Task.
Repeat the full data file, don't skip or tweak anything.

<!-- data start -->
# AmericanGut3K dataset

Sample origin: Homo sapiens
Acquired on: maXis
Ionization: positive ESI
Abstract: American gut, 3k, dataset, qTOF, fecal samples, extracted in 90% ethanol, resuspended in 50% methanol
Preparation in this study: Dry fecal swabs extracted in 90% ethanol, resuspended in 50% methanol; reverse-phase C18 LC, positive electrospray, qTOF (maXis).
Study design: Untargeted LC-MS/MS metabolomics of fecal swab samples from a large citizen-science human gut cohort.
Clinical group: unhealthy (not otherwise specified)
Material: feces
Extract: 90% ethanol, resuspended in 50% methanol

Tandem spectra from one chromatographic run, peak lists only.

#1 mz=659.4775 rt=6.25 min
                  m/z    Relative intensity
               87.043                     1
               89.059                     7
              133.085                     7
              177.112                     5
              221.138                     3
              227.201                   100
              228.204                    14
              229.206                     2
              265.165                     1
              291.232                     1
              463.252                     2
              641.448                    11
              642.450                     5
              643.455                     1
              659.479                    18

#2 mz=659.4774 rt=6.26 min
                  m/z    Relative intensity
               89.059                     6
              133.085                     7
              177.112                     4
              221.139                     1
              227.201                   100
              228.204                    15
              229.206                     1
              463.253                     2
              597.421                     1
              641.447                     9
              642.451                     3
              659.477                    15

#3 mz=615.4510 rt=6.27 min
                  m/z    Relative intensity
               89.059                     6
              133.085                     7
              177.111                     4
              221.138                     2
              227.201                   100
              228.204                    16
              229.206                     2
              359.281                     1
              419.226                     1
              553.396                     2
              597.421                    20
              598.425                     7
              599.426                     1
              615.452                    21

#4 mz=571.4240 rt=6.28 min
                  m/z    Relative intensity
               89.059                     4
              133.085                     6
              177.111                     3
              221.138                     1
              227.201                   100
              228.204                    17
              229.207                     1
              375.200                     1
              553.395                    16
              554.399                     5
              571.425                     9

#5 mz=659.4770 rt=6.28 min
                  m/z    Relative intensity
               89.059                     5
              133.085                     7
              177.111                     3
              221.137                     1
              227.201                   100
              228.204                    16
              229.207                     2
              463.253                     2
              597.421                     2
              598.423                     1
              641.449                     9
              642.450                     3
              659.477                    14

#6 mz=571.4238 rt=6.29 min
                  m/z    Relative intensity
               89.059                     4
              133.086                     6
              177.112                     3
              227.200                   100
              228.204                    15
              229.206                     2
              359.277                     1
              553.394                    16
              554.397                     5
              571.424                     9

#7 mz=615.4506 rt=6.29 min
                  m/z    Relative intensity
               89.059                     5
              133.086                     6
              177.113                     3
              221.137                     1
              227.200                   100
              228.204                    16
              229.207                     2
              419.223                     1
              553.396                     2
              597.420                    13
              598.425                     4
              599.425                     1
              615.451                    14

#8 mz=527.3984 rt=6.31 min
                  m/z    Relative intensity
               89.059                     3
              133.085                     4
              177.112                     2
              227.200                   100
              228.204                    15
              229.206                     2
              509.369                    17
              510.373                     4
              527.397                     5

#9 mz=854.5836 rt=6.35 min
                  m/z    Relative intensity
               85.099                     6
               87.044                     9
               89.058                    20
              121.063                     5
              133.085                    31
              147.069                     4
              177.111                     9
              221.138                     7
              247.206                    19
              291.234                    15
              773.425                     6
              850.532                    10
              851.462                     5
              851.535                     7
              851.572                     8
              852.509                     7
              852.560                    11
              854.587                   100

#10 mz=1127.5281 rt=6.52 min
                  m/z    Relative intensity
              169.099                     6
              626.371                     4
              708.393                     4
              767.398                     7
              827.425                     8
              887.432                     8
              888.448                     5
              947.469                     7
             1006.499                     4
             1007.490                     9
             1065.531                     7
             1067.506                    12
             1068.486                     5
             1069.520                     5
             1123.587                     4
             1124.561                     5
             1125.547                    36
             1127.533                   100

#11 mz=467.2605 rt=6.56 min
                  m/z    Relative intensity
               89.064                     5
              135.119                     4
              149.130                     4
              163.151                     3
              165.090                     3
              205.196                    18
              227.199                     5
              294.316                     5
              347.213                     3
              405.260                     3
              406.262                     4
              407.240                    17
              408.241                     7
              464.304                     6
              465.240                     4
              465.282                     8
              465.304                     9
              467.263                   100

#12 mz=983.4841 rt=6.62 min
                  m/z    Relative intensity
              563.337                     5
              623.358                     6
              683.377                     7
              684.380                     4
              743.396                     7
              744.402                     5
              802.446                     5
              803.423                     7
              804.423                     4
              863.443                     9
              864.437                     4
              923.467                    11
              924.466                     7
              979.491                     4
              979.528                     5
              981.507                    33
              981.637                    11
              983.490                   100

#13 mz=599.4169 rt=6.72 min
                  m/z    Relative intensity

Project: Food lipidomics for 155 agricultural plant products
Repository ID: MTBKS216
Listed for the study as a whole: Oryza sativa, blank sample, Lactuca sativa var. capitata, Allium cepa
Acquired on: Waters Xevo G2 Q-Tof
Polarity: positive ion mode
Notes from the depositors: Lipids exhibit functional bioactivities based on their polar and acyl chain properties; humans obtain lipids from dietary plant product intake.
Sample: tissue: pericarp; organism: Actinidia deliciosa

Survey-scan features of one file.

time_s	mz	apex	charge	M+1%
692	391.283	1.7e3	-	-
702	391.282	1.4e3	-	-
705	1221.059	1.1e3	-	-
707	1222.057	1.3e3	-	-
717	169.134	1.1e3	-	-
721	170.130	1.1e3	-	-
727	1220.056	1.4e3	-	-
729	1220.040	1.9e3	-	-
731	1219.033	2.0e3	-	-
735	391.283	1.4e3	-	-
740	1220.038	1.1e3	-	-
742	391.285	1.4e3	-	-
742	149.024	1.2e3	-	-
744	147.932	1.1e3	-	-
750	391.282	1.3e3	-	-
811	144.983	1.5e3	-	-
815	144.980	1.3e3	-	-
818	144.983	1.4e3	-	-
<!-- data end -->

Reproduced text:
# AmericanGut3K dataset

Sample origin: Homo sapiens
Acquired on: maXis
Ionization: positive ESI
Abstract: American gut, 3k, dataset, qTOF, fecal samples, extracted in 90% ethanol, resuspended in 50% methanol
Preparation in this study: Dry fecal swabs extracted in 90% ethanol, resuspended in 50% methanol; reverse-phase C18 LC, positive electrospray, qTOF (maXis).
Study design: Untargeted LC-MS/MS metabolomics of fecal swab samples from a large citizen-science human gut cohort.
Clinical group: unhealthy (not otherwise specified)
Material: feces
Extract: 90% ethanol, resuspended in 50% methanol

Tandem spectra from one chromatographic run, peak lists only.

#1 mz=659.4775 rt=6.25 min
                  m/z    Relative intensity
               87.043                     1
               89.059                     7
              133.085                     7
              177.112                     5
              221.138                     3
              227.201                   100
              228.204                    14
              229.206                     2
              265.165                     1
              291.232                     1
              463.252                     2
              641.448                    11
              642.450                     5
              643.455                     1
              659.479                    18

#2 mz=659.4774 rt=6.26 min
                  m/z    Relative intensity
               89.059                     6
              133.085                     7
              177.112                     4
              221.139                     1
              227.201                   100
              228.204                    15
              229.206                     1
              463.253                     2
              597.421                     1
              641.447                     9
              642.451                     3
              659.477                    15

#3 mz=615.4510 rt=6.27 min
                  m/z    Relative intensity
               89.059                     6
              133.085                     7
              177.111                     4
              221.138                     2
              227.201                   100
              228.204                    16
              229.206                     2
              359.281                     1
              419.226                     1
              553.396                     2
              597.421                    20
              598.425                     7
              599.426                     1
              615.452                    21

#4 mz=571.4240 rt=6.28 min
                  m/z    Relative intensity
               89.059                     4
              133.085                     6
              177.111                     3
              221.138                     1
              227.201                   100
              228.204                    17
              229.207                     1
              375.200                     1
              553.395                    16
              554.399                     5
              571.425                     9

#5 mz=659.4770 rt=6.28 min
                  m/z    Relative intensity
               89.059                     5
              133.085                     7
              177.111                     3
              221.137                     1
              227.201                   100
              228.204                    16
              229.207                     2
              463.253                     2
              597.421                     2
              598.423                     1
              641.449                     9
              642.450                     3
              659.477                    14

#6 mz=571.4238 rt=6.29 min
                  m/z    Relative intensity
               89.059                     4
              133.086                     6
              177.112                     3
              227.200                   100
              228.204                    15
              229.206                     2
              359.277                     1
              553.394                    16
              554.397                     5
              571.424                     9

#7 mz=615.4506 rt=6.29 min
                  m/z    Relative intensity
               89.059                     5
              133.086                     6
              177.113                     3
              221.137                     1
              227.200                   100
              228.204                    16
              229.207                     2
              419.223                     1
              553.396                     2
              597.420                    13
              598.425                     4
              599.425                     1
              615.451                    14

#8 mz=527.3984 rt=6.31 min
                  m/z    Relative intensity
               89.059                     3
              133.085                     4
              177.112                     2
              227.200                   100
              228.204                    15
              229.206                     2
              509.369                    17
              510.373                     4
              527.397                     5

#9 mz=854.5836 rt=6.35 min
                  m/z    Relative intensity
               85.099                     6
               87.044                     9
               89.058                    20
              121.063                     5
              133.085                    31
              147.069                     4
              177.111                     9
              221.138                     7
              247.206                    19
              291.234                    15
              773.425                     6
              850.532                    10
              851.462                     5
              851.535                     7
              851.572                     8
              852.509                     7
              852.560                    11
              854.587                   100

#10 mz=1127.5281 rt=6.52 min
                  m/z    Relative intensity
              169.099                     6
              626.371                     4
              708.393                     4
              767.398                     7
              827.425                     8
              887.432                     8
              888.448                     5
              947.469                     7
             1006.499                     4
             1007.490                     9
             1065.531                     7
             1067.506                    12
             1068.486                     5
             1069.520                     5
             1123.587                     4
             1124.561                     5
             1125.547                    36
             1127.533                   100

#11 mz=467.2605 rt=6.56 min
                  m/z    Relative intensity
               89.064                     5
              135.119                     4
              149.130                     4
              163.151                     3
              165.090                     3
              205.196                    18
              227.199                     5
              294.316                     5
              347.213                     3
              405.260                     3
              406.262                     4
              407.240                    17
              408.241                     7
              464.304                     6
              465.240                     4
              465.282                     8
              465.304                     9
              467.263                   100

#12 mz=983.4841 rt=6.62 min
                  m/z    Relative intensity
              563.337                     5
              623.358                     6
              683.377                     7
              684.380                     4
              743.396                     7
              744.402                     5
              802.446                     5
              803.423                     7
              804.423                     4
              863.443                     9
              864.437                     4
              923.467                    11
              924.466                     7
              979.491                     4
              979.528                     5
              981.507                    33
              981.637                    11
              983.490                   100

#13 mz=599.4169 rt=6.72 min
                  m/z    Relative intensity

Project: Food lipidomics for 155 agricultural plant products
Repository ID: MTBKS216
Listed for the study as a whole: Oryza sativa, blank sample, Lactuca sativa var. capitata, Allium cepa
Acquired on: Waters Xevo G2 Q-Tof
Polarity: positive ion mode
Notes from the depositors: Lipids exhibit functional bioactivities based on their polar and acyl chain properties; humans obtain lipids from dietary plant product intake.
Sample: tissue: pericarp; organism: Actinidia deliciosa

Survey-scan features of one file.

time_s	mz	apex	charge	M+1%
692	391.283	1.7e3	-	-
702	391.282	1.4e3	-	-
705	1221.059	1.1e3	-	-
707	1222.057	1.3e3	-	-
717	169.134	1.1e3	-	-
721	170.130	1.1e3	-	-
727	1220.056	1.4e3	-	-
729	1220.040	1.9e3	-	-
731	1219.033	2.0e3	-	-
735	391.283	1.4e3	-	-
740	1220.038	1.1e3	-	-
742	391.285	1.4e3	-	-
742	149.024	1.2e3	-	-
744	147.932	1.1e3	-	-
750	391.282	1.3e3	-	-
811	144.983	1.5e3	-	-
815	144.980	1.3e3	-	-
818	144.983	1.4e3	-	-